Back to: Jump Into Scrivener 3 for Windows: A Mini-Course for Scrivener 1 Users
If you have a lot of images in your manuscript (in the text itself, not just saved in the Binder), you may have wished for the ability to use image tags. Well, wish granted!
An image tag is a placeholder for an actual image that you insert into a text document. Why would you want to use it?
- To keep down your project file size.
- The ability to adjust all image sizes quickly via Project Replace within the manuscript, or Replacements in the Compile window.
- So you don't have to import all of the images into your project.
- To add scene break or chapter header icons.
- To ensure you always have the most up-to-date version of an image.
Adding an Image Tag
For the ImageName, use exactly what it's called in the Binder, including the extension (e.g., .jpg) if it's there.
For images located on a drive accessible by your computer, you'll need to use the complete path of the file. To find and copy the file path:
- Locate the image in File Explorer.
- Hold down the Shift key and then right-click the image file.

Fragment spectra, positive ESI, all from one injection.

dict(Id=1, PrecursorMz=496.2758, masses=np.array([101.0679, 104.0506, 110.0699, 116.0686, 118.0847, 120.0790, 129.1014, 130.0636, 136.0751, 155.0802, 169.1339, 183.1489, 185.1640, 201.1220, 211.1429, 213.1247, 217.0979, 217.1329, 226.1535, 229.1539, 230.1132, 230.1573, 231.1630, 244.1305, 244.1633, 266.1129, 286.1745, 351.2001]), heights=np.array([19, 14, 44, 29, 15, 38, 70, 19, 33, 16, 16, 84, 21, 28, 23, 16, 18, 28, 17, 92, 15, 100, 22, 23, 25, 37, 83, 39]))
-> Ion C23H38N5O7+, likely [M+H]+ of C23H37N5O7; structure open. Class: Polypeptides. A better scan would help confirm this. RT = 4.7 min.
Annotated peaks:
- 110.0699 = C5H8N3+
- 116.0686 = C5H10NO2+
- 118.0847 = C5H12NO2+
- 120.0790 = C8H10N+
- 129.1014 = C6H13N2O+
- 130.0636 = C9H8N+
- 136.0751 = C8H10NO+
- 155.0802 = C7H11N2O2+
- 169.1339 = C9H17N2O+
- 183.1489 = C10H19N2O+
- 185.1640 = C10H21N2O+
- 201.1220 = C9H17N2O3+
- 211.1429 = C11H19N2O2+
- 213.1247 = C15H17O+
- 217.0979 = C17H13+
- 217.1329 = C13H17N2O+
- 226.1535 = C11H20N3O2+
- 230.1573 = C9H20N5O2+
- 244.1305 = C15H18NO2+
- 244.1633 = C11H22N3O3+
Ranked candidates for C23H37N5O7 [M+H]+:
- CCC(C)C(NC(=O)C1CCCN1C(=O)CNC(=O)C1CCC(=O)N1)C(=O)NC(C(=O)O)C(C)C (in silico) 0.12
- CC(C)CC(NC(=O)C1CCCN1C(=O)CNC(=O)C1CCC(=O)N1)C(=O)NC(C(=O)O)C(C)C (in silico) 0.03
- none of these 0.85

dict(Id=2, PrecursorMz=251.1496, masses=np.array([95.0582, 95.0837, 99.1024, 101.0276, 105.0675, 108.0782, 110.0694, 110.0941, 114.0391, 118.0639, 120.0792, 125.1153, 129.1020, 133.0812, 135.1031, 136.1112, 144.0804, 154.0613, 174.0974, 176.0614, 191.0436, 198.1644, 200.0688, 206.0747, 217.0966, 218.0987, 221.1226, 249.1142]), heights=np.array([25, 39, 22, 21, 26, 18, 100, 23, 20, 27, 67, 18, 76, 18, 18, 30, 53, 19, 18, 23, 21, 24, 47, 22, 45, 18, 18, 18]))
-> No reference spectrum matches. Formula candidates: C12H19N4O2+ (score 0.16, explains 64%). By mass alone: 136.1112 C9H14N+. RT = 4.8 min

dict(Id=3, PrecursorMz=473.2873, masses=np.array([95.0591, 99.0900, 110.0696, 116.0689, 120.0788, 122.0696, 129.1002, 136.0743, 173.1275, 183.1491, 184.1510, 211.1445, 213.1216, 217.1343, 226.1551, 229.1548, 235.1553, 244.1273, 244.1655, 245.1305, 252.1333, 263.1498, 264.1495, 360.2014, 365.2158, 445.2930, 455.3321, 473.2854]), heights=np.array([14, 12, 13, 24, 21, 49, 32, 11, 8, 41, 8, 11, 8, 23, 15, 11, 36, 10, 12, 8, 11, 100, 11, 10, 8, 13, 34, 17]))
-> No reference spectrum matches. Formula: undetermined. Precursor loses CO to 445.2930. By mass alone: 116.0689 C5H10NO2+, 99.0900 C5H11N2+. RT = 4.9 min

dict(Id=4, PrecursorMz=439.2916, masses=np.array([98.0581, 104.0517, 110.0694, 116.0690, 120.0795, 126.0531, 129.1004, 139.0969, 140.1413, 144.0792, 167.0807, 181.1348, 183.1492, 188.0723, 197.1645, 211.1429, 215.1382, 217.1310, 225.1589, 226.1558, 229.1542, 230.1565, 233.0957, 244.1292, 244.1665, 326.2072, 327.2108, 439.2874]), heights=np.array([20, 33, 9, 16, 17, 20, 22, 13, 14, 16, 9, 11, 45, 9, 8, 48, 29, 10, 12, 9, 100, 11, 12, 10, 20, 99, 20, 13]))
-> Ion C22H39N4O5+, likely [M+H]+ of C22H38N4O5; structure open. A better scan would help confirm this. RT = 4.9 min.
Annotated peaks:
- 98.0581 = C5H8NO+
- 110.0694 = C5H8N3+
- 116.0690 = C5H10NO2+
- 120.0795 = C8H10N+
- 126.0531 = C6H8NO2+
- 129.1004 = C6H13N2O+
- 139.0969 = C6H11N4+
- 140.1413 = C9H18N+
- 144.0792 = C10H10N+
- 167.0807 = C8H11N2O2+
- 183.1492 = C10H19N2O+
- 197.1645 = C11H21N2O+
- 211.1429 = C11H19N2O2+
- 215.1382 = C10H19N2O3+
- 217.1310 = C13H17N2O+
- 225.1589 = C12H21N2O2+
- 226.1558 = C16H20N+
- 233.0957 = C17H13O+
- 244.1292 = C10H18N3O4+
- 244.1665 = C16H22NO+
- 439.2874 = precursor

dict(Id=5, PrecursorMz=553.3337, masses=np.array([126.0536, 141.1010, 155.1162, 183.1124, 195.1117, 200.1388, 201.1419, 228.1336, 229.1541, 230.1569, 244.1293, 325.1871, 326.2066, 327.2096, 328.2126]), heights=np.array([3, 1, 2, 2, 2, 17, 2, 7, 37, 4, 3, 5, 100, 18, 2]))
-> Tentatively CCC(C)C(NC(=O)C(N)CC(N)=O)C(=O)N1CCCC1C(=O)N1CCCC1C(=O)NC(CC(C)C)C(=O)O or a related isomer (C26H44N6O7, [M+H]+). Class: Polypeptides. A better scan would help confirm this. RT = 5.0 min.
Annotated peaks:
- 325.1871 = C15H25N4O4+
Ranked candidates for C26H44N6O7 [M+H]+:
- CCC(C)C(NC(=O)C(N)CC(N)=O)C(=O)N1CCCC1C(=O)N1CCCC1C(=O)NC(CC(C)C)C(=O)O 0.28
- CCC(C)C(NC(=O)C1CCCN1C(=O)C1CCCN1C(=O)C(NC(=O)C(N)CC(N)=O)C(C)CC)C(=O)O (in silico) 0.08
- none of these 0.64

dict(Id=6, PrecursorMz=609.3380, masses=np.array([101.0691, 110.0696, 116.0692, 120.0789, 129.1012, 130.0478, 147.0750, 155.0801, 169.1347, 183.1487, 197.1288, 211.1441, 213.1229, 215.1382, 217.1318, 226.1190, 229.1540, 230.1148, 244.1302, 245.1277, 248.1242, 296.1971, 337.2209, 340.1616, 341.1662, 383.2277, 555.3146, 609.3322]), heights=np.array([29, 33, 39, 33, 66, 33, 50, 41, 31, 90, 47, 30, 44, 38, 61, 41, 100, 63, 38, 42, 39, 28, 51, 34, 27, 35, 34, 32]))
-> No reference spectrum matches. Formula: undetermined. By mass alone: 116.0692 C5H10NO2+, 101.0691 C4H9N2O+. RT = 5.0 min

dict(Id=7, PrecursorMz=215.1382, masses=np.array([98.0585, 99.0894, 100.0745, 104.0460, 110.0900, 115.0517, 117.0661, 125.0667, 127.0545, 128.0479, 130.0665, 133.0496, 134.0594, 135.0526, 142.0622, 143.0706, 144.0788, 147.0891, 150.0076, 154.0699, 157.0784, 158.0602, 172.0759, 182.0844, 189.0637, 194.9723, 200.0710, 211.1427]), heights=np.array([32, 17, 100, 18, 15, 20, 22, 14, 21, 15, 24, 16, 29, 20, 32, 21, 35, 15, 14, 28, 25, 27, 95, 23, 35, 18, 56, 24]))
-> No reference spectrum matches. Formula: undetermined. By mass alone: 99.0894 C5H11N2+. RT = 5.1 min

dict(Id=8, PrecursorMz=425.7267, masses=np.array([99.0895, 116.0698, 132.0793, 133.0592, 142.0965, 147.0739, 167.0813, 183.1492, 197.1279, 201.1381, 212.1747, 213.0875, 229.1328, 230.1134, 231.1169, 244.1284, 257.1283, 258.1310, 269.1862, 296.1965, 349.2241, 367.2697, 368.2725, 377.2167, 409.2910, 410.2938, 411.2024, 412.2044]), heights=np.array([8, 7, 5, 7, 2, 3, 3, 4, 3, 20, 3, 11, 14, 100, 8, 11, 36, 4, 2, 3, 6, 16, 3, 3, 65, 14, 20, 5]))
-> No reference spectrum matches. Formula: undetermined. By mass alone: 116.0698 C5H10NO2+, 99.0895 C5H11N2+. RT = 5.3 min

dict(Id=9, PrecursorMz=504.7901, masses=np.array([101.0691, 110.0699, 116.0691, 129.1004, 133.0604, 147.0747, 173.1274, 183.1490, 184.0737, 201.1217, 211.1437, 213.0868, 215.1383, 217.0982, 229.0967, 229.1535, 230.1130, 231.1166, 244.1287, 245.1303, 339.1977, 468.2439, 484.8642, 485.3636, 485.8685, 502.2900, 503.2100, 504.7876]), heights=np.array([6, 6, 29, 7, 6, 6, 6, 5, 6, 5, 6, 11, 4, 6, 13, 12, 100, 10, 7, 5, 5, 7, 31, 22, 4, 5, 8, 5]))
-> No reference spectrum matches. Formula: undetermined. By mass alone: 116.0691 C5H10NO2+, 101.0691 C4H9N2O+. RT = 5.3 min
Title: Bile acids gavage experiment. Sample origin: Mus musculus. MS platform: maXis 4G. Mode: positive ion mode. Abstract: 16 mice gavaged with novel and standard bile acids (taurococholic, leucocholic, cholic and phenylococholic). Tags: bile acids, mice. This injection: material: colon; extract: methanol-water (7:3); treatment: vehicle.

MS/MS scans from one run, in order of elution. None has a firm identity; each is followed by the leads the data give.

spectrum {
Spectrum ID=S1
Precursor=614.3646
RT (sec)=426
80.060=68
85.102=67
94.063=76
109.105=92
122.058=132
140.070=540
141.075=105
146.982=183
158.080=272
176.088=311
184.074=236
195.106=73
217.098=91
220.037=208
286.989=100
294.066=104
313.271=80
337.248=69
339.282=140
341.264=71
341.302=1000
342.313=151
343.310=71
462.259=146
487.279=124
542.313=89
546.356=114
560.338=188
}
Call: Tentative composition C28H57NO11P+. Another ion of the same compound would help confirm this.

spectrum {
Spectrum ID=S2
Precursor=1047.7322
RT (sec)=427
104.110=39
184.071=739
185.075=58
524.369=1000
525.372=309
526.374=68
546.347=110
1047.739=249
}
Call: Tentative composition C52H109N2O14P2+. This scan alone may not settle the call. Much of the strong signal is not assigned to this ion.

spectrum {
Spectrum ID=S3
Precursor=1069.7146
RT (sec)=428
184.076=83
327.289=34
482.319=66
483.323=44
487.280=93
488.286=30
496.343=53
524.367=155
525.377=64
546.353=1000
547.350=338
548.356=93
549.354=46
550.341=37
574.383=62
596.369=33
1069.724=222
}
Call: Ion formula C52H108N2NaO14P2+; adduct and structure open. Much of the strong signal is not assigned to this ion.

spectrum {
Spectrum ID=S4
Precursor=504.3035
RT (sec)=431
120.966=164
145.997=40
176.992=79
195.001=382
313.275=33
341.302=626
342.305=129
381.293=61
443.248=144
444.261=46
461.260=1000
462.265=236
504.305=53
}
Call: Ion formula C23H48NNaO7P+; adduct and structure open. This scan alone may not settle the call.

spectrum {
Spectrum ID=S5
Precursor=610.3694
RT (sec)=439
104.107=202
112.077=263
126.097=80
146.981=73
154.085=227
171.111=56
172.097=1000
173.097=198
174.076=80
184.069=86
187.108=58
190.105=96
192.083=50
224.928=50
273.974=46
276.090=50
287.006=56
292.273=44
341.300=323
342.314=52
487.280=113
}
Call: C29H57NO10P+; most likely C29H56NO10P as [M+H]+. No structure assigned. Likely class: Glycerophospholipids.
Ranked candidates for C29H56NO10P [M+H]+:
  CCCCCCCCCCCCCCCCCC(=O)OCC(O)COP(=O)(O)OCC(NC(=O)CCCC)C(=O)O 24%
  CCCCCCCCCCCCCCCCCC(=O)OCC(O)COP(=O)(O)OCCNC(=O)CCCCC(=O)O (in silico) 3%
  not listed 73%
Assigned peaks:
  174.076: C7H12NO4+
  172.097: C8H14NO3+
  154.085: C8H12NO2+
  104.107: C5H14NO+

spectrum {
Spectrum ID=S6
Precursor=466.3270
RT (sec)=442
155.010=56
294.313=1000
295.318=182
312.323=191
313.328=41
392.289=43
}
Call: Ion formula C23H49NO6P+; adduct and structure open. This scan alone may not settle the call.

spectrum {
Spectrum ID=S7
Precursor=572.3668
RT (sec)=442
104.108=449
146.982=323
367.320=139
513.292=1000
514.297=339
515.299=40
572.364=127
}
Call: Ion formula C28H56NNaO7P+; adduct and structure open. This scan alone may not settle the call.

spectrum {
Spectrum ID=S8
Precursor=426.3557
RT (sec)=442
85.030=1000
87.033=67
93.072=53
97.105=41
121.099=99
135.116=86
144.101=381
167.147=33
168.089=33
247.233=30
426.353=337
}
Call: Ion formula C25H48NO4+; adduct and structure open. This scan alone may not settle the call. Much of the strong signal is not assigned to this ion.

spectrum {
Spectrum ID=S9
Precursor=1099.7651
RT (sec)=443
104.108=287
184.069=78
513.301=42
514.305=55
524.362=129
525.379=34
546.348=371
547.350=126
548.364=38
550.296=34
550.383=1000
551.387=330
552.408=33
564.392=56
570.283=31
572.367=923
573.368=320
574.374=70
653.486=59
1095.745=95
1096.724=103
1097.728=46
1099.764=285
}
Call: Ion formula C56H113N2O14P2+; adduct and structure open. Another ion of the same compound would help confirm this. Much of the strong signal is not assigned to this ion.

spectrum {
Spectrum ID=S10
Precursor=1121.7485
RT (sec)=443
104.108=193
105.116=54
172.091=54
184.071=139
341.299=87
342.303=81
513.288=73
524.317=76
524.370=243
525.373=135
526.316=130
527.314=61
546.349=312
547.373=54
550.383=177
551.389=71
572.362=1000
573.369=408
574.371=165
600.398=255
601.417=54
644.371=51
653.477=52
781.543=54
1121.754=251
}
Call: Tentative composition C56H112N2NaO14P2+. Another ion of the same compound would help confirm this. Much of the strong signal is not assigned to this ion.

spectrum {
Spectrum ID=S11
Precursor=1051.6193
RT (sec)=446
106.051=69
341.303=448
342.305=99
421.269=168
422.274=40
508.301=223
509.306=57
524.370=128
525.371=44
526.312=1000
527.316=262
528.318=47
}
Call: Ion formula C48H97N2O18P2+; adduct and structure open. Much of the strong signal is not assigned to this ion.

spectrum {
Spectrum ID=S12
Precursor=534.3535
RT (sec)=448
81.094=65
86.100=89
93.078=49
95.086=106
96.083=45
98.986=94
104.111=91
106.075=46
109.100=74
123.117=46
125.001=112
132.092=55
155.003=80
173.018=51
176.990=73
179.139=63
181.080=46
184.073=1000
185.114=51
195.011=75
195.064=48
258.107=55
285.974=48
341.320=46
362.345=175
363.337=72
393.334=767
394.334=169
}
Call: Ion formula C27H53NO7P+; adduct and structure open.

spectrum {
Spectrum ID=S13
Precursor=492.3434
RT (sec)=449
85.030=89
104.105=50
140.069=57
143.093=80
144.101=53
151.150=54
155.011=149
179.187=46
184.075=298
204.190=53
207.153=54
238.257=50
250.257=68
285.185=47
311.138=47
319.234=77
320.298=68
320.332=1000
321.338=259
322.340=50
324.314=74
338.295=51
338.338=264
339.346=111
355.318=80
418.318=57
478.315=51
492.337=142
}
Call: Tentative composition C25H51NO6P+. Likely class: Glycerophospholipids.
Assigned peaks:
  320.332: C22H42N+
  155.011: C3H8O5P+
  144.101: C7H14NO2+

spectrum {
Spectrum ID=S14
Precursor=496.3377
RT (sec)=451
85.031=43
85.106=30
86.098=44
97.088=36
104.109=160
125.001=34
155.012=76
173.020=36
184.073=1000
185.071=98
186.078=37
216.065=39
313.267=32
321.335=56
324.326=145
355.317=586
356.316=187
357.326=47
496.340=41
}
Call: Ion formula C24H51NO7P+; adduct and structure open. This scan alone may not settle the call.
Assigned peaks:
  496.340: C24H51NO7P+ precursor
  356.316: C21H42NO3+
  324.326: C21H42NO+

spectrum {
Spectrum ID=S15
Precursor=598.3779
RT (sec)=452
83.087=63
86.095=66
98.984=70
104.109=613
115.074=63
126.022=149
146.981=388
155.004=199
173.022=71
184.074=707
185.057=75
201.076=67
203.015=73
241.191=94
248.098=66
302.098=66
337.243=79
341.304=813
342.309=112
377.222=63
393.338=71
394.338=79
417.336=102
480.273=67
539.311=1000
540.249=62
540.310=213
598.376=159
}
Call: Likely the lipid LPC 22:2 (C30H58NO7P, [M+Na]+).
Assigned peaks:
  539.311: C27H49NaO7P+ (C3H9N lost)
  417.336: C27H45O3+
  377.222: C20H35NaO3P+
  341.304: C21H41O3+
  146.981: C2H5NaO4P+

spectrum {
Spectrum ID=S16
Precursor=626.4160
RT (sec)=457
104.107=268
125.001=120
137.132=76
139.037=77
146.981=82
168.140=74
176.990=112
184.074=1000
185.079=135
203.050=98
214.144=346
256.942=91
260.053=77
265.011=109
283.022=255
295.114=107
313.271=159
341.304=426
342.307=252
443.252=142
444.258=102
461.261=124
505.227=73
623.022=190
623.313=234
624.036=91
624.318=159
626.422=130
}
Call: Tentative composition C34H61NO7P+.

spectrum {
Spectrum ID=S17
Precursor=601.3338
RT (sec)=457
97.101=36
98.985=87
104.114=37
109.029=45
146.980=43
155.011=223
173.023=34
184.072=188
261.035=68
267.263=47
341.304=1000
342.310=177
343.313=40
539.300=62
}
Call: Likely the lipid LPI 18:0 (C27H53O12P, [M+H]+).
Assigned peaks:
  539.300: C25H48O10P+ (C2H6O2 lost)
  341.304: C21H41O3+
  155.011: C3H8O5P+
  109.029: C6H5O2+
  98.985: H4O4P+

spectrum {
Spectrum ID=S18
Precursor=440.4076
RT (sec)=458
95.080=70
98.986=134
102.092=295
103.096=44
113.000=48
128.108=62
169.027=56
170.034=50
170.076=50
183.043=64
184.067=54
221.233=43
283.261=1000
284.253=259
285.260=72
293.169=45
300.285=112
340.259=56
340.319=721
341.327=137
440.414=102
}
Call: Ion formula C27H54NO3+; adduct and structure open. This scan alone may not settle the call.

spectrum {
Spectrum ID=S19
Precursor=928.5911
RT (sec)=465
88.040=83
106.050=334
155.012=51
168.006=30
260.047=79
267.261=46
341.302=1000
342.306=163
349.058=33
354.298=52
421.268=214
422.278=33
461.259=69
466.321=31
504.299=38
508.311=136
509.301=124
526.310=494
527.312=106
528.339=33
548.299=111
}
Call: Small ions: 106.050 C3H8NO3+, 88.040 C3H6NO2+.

- Choose Copy as Path. (This is also available under the Home tab on the File Explorer ribbon.)
Adjusting the Image Size
If your original image isn't the size you want it in your book, you can tell Scrivener to adjust it by adding a width and height parameter in points. I usually recommend using either height or width and letting the other dimension adjust automatically so you don't get a skewed result, but you can include both. Examples:
There's also an option for ebooks that determines what width of the e-reader screen the image fills. This is done in percentages. If you include a height/weight and ebook parameter, the image will be rendered via the height/width in most formats, and via percentage when compiling to an ebook file type, like EPUB.
Notes on Image Tags
- Images in Scrivener are insert “inline,” which means they are treated like text. Basically, that means there's no word wrapping. If you want to set your image off from the surrounding text, put it on its own line.
- If you want to center the image, center the text of the image tag.
- If you rename or move an image, you'll have to fix the image tag to match.